It was a big summer for the offshore wind industry and the Port of New Bedford. We asked Paul Vigeant, managing director of the New Bedford Wind Energy Center, to put the summer’s events into perspective and look ahead to what New Bedford can expect as the industry develops.
Let’s start by talking about recent events related to offshore wind, starting with the legislation passed in June.
The passage of the diversified energy legislation by the Massachusetts Legislature, [which was signed by] Gov. Charlie Baker, fundamentally starts the offshore wind industry in the United States. It creates a market an
d it requires the utility companies to purchase wind energy-generated electricity. That legislation essentially starts the offshore wind industry in the United States.
Soon after, Gov. Baker, other high-level state officials and three offshore wind developers were in New Bedford. Why were they here?
Within a [month] of signing the legislation that creates the offshore wind industry in the United States, there was a significant event in New Bedford. All three of the lease holders who have the right to develop the Massachusetts Wind Energy Area signed a letter of intent with the Massachusetts Clean Energy Center, which owns the New Bedford Marine Commerce Terminal, which is purpose-built for the deployment of offshore wind devices. They collectively agreed to put up $5.7 million for the right to the terminal if they are selected as the provider of tha
t offshore wind energy.
Less than a week later, the federal government made headlines with offshore wind. Could you talk about that?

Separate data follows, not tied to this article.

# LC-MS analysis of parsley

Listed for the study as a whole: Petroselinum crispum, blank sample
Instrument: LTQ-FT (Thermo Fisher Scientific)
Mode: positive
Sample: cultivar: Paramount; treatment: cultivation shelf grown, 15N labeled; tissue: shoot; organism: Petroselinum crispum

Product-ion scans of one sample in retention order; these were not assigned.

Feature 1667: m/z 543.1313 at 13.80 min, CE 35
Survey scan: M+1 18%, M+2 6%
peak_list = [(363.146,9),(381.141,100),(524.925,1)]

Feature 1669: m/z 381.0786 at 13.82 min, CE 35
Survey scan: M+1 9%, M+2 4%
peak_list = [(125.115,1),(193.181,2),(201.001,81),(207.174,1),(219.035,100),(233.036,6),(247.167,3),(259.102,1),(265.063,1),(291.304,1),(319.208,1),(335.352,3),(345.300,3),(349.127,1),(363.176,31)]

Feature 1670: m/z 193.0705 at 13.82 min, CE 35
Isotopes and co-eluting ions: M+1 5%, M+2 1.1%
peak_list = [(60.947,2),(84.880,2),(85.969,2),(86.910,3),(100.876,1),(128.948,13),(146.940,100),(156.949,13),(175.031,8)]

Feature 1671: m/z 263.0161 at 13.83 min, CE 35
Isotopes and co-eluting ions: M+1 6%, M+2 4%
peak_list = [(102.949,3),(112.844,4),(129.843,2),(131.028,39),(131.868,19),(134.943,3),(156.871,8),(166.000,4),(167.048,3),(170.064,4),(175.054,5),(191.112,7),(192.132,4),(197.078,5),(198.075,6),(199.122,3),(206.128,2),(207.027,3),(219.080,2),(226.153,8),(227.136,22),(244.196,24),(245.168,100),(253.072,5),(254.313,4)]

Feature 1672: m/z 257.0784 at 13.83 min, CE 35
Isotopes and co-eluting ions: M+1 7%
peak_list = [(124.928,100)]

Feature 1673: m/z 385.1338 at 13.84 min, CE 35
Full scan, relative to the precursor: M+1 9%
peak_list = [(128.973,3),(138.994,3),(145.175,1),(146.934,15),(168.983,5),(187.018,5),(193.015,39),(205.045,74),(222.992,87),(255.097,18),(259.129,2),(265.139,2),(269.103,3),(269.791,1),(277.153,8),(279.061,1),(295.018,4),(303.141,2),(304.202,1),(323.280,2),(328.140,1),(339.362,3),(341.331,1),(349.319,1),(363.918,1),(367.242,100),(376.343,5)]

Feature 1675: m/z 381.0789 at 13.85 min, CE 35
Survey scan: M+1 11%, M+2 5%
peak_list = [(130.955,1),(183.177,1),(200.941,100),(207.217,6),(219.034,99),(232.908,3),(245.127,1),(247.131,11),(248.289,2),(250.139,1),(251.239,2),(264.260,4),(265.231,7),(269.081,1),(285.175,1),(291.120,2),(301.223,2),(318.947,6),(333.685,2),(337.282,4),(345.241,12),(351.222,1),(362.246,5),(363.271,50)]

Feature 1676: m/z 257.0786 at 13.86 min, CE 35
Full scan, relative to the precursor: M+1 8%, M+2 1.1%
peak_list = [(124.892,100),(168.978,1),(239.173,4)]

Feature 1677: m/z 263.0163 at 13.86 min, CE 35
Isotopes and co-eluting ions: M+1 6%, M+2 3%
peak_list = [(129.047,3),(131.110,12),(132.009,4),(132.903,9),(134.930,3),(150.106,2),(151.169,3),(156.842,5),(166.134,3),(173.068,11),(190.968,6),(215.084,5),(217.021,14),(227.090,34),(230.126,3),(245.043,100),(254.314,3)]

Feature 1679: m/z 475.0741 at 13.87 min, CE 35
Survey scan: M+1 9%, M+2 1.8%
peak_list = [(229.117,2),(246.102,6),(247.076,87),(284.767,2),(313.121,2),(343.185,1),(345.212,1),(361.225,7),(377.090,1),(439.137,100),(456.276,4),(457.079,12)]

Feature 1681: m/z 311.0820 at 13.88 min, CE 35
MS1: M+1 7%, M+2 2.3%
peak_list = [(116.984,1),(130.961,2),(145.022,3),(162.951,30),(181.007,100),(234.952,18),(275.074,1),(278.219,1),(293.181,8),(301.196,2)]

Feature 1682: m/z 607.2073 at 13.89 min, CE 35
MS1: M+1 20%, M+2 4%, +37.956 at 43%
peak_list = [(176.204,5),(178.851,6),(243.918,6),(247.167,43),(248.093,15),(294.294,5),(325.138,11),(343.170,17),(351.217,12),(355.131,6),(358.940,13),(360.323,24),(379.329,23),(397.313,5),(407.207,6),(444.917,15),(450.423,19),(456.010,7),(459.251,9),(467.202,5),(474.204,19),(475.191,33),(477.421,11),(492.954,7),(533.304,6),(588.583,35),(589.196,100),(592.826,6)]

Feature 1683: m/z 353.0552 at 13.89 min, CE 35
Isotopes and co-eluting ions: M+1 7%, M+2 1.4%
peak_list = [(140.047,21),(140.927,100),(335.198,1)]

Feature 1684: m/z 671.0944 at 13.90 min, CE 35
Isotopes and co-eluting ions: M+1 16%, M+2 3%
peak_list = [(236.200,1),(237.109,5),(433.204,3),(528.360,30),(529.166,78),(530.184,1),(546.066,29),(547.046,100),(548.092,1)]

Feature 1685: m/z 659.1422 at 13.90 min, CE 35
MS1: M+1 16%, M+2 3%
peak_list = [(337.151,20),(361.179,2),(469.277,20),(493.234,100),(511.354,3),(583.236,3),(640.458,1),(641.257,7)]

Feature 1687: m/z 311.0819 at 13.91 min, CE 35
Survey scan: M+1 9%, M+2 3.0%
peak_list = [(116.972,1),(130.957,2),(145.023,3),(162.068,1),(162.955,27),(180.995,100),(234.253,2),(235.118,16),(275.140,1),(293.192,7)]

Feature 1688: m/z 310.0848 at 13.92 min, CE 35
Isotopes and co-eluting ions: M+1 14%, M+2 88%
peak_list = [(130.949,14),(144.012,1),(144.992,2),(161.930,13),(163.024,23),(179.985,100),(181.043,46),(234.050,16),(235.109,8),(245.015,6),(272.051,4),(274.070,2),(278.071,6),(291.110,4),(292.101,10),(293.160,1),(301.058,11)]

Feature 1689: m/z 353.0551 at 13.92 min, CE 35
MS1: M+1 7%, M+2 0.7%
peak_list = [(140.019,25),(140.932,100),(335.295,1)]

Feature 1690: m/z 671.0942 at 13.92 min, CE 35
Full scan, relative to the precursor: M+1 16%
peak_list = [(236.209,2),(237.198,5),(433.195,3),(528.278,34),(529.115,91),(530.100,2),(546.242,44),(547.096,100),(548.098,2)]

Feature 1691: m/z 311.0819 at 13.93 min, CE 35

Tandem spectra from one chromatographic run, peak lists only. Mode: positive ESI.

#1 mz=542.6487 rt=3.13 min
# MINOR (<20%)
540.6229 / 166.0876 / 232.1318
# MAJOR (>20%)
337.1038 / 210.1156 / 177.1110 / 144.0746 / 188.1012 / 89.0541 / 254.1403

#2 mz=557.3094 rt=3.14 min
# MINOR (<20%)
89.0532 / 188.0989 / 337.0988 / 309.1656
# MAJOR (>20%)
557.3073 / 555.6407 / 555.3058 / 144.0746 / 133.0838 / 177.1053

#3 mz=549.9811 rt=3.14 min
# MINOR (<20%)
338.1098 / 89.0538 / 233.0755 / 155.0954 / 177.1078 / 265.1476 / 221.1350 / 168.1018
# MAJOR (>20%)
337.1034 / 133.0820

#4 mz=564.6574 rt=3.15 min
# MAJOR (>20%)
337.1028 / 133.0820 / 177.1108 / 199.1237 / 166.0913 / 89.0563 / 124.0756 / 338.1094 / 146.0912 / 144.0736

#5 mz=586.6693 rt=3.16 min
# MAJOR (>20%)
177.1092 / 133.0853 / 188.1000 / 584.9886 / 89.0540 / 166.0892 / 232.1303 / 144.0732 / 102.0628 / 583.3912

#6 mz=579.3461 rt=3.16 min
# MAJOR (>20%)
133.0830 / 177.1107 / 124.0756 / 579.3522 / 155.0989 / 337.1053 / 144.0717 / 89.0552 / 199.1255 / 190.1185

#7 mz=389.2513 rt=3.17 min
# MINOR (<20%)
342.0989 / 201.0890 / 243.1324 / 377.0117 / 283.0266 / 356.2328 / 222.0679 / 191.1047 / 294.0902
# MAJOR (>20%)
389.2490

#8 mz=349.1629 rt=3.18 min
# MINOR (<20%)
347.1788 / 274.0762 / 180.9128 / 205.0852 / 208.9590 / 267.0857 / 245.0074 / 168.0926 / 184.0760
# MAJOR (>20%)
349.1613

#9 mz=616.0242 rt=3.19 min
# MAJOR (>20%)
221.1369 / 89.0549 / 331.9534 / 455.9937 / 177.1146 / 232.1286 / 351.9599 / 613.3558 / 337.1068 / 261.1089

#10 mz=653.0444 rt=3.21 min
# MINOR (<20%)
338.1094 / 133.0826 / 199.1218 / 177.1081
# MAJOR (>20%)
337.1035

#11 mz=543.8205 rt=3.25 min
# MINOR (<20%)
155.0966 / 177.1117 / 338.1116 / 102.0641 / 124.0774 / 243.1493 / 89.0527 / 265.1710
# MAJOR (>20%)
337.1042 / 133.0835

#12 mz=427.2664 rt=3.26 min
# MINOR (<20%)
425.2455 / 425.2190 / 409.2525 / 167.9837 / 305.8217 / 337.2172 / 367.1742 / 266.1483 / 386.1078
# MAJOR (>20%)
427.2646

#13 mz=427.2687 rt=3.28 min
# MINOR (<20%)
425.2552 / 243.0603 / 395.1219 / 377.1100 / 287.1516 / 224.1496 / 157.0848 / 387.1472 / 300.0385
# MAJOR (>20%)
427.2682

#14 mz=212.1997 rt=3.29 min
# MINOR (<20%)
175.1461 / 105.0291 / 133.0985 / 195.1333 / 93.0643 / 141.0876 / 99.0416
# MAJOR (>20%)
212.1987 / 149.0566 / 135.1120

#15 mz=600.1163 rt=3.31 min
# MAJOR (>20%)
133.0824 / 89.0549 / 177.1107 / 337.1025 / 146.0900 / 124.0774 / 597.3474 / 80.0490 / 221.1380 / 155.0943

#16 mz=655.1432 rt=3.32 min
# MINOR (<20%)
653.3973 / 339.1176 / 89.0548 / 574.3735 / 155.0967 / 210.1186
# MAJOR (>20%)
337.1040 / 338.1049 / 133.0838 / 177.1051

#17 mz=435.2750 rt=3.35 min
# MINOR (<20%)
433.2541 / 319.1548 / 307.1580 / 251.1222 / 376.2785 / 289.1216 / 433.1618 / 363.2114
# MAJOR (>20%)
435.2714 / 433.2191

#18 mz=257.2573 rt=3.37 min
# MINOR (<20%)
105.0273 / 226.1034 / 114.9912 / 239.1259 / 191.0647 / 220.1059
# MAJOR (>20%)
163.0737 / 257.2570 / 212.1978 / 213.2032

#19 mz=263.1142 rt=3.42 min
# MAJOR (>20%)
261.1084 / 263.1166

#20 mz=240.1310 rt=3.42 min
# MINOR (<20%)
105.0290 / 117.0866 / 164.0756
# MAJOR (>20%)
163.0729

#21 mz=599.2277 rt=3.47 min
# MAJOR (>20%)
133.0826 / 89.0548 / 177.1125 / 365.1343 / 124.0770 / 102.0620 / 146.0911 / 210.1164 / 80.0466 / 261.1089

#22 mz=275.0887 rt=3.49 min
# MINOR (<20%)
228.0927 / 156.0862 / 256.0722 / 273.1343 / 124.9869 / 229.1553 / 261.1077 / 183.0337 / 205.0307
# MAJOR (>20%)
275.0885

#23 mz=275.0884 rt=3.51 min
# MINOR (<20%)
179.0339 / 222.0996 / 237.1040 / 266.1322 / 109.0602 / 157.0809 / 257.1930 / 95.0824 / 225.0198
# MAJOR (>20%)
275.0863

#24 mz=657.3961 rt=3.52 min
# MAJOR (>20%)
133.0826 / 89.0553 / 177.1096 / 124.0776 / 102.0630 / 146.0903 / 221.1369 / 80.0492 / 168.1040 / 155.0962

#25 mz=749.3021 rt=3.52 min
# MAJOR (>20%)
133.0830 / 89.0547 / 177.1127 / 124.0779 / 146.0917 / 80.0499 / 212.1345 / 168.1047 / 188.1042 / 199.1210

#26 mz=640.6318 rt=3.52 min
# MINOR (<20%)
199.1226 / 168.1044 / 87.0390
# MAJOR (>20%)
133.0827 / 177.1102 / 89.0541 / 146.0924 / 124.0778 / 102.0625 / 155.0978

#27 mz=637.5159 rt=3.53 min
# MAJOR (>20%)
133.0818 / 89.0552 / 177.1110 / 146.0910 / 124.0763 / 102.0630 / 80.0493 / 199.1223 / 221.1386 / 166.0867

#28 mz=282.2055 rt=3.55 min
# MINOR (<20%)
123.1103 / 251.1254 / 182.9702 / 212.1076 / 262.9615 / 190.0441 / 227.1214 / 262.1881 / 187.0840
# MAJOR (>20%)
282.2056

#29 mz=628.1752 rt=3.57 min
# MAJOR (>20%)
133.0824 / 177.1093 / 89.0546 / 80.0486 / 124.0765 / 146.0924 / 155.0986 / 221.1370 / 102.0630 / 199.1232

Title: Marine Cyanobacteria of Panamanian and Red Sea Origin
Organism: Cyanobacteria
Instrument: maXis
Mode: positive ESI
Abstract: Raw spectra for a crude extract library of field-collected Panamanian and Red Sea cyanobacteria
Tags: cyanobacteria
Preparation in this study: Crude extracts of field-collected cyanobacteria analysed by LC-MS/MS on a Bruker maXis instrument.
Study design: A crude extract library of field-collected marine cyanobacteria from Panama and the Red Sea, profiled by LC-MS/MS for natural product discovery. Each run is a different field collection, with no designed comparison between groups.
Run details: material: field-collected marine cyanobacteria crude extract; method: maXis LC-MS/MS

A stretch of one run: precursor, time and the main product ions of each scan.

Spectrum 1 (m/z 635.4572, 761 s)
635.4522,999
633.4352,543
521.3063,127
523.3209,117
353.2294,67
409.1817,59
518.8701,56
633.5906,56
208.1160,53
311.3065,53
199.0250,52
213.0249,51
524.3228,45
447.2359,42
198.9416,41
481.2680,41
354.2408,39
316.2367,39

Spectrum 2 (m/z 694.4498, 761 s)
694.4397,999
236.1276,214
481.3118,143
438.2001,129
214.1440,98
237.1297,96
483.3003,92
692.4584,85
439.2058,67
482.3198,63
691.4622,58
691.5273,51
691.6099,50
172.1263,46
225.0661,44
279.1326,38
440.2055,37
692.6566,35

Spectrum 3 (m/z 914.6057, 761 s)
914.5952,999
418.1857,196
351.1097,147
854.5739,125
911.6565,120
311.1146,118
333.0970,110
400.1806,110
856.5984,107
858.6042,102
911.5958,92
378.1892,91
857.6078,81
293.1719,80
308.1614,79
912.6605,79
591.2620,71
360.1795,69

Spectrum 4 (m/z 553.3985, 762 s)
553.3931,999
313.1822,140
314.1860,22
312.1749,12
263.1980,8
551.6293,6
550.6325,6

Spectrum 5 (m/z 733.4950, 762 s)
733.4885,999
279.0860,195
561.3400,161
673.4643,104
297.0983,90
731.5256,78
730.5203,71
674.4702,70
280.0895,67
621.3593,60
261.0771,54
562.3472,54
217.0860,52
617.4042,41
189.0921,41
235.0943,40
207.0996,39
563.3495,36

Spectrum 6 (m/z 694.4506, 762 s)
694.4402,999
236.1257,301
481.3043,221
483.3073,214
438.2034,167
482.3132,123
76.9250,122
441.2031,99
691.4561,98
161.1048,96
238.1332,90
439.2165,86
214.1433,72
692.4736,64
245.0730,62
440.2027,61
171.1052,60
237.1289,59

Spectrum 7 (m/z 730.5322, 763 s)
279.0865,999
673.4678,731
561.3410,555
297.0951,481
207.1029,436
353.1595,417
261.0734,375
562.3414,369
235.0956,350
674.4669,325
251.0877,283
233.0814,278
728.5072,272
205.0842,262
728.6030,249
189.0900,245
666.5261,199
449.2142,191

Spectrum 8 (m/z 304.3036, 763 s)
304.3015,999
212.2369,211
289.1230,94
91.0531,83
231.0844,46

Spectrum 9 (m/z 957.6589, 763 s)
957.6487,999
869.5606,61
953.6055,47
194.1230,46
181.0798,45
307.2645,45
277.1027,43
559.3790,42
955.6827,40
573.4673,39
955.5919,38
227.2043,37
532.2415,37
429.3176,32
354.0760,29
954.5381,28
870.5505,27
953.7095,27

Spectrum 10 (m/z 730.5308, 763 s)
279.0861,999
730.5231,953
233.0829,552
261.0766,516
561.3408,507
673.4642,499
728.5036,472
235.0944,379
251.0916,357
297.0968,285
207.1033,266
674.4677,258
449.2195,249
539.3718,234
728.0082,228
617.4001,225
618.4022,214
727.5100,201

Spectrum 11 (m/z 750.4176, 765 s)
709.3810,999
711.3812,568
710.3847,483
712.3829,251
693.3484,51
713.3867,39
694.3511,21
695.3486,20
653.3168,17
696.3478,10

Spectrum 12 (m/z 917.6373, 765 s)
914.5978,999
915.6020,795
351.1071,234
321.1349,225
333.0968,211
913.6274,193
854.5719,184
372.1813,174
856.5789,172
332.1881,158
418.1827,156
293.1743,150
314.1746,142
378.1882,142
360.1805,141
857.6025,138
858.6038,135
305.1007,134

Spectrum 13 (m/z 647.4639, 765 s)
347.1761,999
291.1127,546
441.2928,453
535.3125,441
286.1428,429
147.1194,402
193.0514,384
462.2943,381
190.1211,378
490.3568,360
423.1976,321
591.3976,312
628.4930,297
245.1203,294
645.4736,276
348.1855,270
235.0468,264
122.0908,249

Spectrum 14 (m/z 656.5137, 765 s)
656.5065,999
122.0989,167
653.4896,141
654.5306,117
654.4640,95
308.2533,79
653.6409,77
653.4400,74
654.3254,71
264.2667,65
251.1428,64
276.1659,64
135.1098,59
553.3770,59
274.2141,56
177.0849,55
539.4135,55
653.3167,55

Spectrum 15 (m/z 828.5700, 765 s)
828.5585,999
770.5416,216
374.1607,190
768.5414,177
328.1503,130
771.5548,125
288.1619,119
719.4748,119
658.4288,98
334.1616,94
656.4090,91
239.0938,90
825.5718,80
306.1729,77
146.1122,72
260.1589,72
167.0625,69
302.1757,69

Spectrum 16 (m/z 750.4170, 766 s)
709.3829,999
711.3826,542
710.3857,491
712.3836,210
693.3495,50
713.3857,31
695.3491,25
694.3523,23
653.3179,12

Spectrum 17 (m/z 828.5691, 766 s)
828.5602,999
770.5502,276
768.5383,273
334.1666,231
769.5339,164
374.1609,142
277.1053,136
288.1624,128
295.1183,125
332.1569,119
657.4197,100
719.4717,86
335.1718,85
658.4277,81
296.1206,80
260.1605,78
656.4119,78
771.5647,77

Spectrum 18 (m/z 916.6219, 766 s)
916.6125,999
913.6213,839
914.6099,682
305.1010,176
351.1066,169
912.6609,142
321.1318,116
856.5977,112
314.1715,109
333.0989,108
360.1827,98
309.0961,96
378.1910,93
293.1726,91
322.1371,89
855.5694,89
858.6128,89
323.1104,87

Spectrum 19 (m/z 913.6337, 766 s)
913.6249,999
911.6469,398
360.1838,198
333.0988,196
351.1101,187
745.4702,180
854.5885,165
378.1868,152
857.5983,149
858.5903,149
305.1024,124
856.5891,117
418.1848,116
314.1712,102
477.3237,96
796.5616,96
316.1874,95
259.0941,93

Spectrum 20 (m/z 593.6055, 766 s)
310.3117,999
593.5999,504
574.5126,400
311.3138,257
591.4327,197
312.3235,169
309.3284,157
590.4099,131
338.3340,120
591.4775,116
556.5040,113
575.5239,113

Good things happen in threes. So the third big announcement was a joint announcement by Secretary [Sally] Jewell, the U.S. Secretary of the Interior, and Secretary Ernie Muniz, the U.S. Secretary of Energy. They jointly announced the national offshore wind strategy and they chose to make that announcement here in Massachusetts, which in and of itself shows the importance of this issue on a national scale….
In that event, it was remarkable how many times the Port of New Bedford was referenced not only by Mayor Mitchell, who did a good job to promote New Bedford, as he always does…. But also, Secretary Muniz mentioned it. Steve Pike, who is the head of the Clean Energy Center here in Massachusetts, mentioned New Bedford, the port and the infrastructure. Secretary Jewel mentioned it. Sen.
Markey mentioned it.
It was very encouraging to be in the audience and hear so many national leaders talk about not only this national offshore wind strategy, which the United States finally has, but to hear them say how prominent a role New Bedford will pay in this new and emerging industry. It was a terrific day for New Bedford.
What does this all mean for for New Bedford?
You’re already seeing a number of roles for New Bedford in the offshore wind industry. Not long after the announcement by the governor that the game is on [by signing new energy legislation] you started to see research vessels using New Bedford and they will be using New Bedford for the next 12 to 18 months to supply their boats…. They will need fuel. They will need provisioning. So the first pop for New Bedford all be survey vessels, research vessels using the Marine Commerce Terminal.